Sequencing positive tests is also important to understand which variants are circulating. The US lags behind many countries in genomic sequencing, and there are vast differences between states.
“We’re not doing nearly enough genomic sequencing in this country still,” Céline Gounder, an infectious disease specialist and epidemiologist at New York University and Bellevue Hospital, told the Guardian. “I’m sure we have Omicron here in the US; we just haven’t detected it yet.”
Another under-used tool for monitoring the spread and prevalence of the virus is wastewater surveillance, which can often be a “canary in the coal mine” to warn of local surges even before they’re detected by testing for the virus, Gounder said.
New antiviral treatments from Merck and Pfizer could make a difference, but they need to be free and widely available, Gounder said. “You definitely want to make it broadly available, and it needs to be where you literally have one-stop shopping” – where antivirals are offered immediately after a positive test, she said.
And one of the most important ways to prevent the spread of the Omicron variant – and the emergence of others like it – is to vaccinate the world, Brilliant said.
“We should be flooding the zone,” he said, with both vaccines and PCR tests that can detect the variant.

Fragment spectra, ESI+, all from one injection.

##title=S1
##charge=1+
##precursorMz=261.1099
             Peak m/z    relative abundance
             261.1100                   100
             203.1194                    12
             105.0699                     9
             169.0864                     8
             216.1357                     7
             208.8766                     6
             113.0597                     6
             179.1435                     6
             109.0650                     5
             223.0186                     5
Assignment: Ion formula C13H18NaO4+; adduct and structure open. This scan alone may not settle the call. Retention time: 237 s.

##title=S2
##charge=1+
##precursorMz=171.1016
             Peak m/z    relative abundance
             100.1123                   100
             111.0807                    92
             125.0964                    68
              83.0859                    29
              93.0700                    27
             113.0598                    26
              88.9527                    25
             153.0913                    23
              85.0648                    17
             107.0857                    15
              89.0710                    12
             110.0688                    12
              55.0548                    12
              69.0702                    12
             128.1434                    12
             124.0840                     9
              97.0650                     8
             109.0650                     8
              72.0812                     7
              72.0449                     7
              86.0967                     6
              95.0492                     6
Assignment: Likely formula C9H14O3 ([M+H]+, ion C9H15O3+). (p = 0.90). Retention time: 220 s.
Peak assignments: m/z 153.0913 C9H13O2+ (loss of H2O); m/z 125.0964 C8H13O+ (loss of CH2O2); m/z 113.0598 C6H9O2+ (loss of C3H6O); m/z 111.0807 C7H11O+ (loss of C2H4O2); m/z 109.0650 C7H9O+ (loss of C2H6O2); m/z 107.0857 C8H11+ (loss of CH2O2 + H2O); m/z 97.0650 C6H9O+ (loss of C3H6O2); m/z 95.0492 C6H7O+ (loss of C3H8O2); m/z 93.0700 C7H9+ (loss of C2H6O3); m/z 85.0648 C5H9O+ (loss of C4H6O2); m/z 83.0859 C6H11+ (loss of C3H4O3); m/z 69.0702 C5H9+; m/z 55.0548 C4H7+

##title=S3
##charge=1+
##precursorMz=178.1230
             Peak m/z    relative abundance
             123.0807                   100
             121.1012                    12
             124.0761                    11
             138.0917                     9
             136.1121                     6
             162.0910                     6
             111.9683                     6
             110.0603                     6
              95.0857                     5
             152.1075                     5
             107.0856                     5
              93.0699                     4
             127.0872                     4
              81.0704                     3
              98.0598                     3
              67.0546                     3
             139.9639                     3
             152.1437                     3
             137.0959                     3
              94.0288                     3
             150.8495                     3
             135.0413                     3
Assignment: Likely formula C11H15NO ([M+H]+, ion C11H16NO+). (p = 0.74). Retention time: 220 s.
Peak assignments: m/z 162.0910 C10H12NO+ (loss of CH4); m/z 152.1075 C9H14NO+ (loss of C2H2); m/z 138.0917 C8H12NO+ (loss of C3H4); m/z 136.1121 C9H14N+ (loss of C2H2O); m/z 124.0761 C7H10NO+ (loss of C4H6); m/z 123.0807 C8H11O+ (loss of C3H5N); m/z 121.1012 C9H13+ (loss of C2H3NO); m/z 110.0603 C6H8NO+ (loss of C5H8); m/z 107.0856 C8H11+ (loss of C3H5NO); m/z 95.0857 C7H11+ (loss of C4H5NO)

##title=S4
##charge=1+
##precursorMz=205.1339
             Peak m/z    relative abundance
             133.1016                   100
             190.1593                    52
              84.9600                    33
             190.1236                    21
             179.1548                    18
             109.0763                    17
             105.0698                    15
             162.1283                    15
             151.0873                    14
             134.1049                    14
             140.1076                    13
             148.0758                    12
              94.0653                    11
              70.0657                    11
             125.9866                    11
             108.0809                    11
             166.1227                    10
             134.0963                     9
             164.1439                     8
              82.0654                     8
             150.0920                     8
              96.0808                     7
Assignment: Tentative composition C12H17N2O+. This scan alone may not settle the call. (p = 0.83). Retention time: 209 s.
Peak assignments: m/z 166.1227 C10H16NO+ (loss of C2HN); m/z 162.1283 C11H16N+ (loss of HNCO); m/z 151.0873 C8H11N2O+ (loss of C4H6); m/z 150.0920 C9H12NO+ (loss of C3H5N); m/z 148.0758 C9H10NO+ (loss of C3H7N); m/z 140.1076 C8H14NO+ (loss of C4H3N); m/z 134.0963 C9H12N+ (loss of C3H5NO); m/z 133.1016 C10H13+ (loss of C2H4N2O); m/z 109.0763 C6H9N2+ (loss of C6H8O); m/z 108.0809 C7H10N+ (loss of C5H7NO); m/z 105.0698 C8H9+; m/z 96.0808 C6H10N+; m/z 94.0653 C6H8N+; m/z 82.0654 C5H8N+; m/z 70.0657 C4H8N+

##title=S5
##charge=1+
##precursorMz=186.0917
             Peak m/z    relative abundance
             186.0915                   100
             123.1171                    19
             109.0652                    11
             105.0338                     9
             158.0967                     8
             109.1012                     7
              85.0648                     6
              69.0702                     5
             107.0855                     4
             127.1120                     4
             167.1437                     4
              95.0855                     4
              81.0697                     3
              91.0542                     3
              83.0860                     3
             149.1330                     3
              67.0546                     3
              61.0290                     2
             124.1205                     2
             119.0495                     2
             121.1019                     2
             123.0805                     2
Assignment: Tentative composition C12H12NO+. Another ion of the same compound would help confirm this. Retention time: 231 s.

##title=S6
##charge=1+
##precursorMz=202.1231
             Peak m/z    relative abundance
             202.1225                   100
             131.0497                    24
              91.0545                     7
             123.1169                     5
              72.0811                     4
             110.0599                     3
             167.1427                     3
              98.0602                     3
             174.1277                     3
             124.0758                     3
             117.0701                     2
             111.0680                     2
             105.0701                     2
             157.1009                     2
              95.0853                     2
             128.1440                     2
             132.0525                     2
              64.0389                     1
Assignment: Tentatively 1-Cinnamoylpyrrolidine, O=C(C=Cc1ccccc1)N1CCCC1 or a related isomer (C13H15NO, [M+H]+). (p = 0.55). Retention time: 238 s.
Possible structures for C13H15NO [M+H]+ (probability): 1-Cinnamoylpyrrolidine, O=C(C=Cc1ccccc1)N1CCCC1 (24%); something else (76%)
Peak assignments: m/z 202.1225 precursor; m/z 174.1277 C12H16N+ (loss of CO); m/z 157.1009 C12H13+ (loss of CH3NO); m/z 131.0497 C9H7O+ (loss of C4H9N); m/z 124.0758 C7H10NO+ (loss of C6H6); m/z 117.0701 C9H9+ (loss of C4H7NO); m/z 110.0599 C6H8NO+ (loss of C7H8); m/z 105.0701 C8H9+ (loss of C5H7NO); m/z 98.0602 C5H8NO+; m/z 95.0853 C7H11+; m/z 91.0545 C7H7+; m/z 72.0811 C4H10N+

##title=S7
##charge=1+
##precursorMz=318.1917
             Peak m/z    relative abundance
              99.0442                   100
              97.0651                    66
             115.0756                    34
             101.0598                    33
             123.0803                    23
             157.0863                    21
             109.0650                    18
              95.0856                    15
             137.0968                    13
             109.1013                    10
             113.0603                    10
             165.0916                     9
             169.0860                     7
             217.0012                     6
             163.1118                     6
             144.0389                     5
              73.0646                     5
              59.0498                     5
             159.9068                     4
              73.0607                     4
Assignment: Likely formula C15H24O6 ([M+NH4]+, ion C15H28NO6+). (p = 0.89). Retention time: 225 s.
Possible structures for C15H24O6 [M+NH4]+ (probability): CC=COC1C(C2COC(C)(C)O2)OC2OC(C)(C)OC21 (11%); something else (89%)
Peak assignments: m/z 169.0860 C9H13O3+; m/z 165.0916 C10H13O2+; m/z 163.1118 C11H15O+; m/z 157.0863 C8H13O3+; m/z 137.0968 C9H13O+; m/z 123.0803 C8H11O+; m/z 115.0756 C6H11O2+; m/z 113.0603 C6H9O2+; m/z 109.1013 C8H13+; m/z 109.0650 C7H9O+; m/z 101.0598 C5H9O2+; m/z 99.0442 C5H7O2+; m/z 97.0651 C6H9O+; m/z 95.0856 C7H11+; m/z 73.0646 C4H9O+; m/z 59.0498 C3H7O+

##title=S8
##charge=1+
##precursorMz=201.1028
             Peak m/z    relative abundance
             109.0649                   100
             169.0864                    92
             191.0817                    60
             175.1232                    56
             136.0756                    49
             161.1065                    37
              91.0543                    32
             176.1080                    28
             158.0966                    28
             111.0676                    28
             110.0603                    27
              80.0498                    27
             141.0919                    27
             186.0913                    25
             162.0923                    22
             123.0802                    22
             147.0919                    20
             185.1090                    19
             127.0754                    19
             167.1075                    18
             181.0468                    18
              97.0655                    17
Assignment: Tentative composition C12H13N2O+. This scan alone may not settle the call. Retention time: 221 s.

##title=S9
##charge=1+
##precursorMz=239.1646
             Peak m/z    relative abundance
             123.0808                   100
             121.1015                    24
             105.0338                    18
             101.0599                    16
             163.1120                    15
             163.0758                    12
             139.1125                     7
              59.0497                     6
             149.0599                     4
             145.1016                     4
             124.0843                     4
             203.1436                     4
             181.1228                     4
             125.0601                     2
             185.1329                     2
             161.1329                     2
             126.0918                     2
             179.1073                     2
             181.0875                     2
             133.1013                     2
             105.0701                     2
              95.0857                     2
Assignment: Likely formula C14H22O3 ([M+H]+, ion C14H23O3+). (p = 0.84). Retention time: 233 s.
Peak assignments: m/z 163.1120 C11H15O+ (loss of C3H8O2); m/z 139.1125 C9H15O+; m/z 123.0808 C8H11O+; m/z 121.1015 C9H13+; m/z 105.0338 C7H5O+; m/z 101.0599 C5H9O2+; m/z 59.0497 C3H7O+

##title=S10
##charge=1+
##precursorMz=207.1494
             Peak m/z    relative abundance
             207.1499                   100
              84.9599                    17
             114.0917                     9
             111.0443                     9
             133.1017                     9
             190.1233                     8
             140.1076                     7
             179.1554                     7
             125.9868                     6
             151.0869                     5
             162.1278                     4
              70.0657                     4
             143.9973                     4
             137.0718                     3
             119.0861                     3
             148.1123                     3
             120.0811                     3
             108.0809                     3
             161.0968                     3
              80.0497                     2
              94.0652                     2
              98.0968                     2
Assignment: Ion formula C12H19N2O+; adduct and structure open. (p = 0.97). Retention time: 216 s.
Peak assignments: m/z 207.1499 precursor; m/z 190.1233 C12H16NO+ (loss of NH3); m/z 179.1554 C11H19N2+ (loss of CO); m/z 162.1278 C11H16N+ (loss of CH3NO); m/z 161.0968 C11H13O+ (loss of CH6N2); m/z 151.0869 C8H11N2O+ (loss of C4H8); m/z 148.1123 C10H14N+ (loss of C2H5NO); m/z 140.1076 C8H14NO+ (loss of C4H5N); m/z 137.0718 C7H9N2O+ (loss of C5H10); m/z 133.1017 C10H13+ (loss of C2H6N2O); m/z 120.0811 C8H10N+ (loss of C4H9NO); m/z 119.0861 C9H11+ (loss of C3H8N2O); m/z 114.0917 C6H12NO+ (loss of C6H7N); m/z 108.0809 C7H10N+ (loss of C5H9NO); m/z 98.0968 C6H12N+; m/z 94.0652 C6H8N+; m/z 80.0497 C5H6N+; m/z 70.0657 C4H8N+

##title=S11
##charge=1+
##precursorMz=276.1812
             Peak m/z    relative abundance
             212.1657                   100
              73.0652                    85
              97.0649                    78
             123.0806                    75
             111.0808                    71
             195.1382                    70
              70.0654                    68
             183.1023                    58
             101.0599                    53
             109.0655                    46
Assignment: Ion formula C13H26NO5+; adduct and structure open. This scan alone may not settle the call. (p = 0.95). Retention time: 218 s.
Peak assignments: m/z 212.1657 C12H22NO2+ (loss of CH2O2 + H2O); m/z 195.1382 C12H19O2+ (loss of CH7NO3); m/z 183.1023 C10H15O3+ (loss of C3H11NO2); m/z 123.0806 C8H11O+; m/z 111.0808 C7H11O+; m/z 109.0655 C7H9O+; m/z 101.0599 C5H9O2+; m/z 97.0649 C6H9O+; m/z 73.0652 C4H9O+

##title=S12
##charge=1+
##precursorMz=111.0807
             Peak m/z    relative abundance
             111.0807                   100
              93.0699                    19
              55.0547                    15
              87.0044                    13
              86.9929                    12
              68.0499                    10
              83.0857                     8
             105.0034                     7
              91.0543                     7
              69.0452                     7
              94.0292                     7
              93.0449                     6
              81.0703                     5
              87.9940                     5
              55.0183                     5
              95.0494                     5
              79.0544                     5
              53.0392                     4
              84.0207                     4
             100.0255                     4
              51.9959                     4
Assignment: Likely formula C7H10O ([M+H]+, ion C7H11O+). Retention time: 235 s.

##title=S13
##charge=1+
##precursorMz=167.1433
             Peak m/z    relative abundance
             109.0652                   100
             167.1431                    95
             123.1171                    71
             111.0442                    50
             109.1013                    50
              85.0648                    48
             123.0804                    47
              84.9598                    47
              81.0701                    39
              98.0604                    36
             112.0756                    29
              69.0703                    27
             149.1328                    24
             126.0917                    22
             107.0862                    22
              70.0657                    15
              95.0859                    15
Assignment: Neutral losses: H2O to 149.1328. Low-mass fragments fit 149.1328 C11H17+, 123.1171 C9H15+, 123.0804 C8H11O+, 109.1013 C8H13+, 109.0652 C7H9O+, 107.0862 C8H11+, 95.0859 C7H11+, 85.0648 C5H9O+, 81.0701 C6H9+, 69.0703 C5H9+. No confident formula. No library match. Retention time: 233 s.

Quickly deploying vaccines to countries where Omicron is detected but vaccination rates remain low would be a major step toward halting transmission of the variant, and access to the vaccines and vaccine hesitancy must also be addressed, he said. “It’s our best hope right now.”
Although there are more questions than answers about Omicron, other precautions that have helped with previous variants will still help here: masking, ventilating indoor spaces, distancing, avoiding large gatherings.
”I know everyone’s sick of us saying that, but stick to what we know right now,” Jetelina said. “If we get everyone wearing a mask, that will certainly help calm the fire in the United States right now.”
The US was already enduring a new wave in cases driven by the Delta variant, and officials were opposed to national public restrictions, even though most Americans support mask and vaccine mandates for public places, according to two polls from August.
Local health measures have become markedly more difficult to implement in many places. More than half of US states have seen their public health powers sharply curtailed during the pandemic, making it harder to respond to new variants than when Covid first emerged.
Many of the questions about Omicron will only be answered in coming weeks, as countries monitor cases of the new variant and as scientists conduct experiments to test the mutated virus’s ability to break through immunity responses.
If updated vaccines and boosters are needed to combat this variant, their development will be speeded up, Biden said. Leading vaccine makers, including Moderna and Pfizer/BioNTech, are already working to reformulate vaccines to be more effective against this variant, with new vaccines potentially available early next year – to countries that can access them.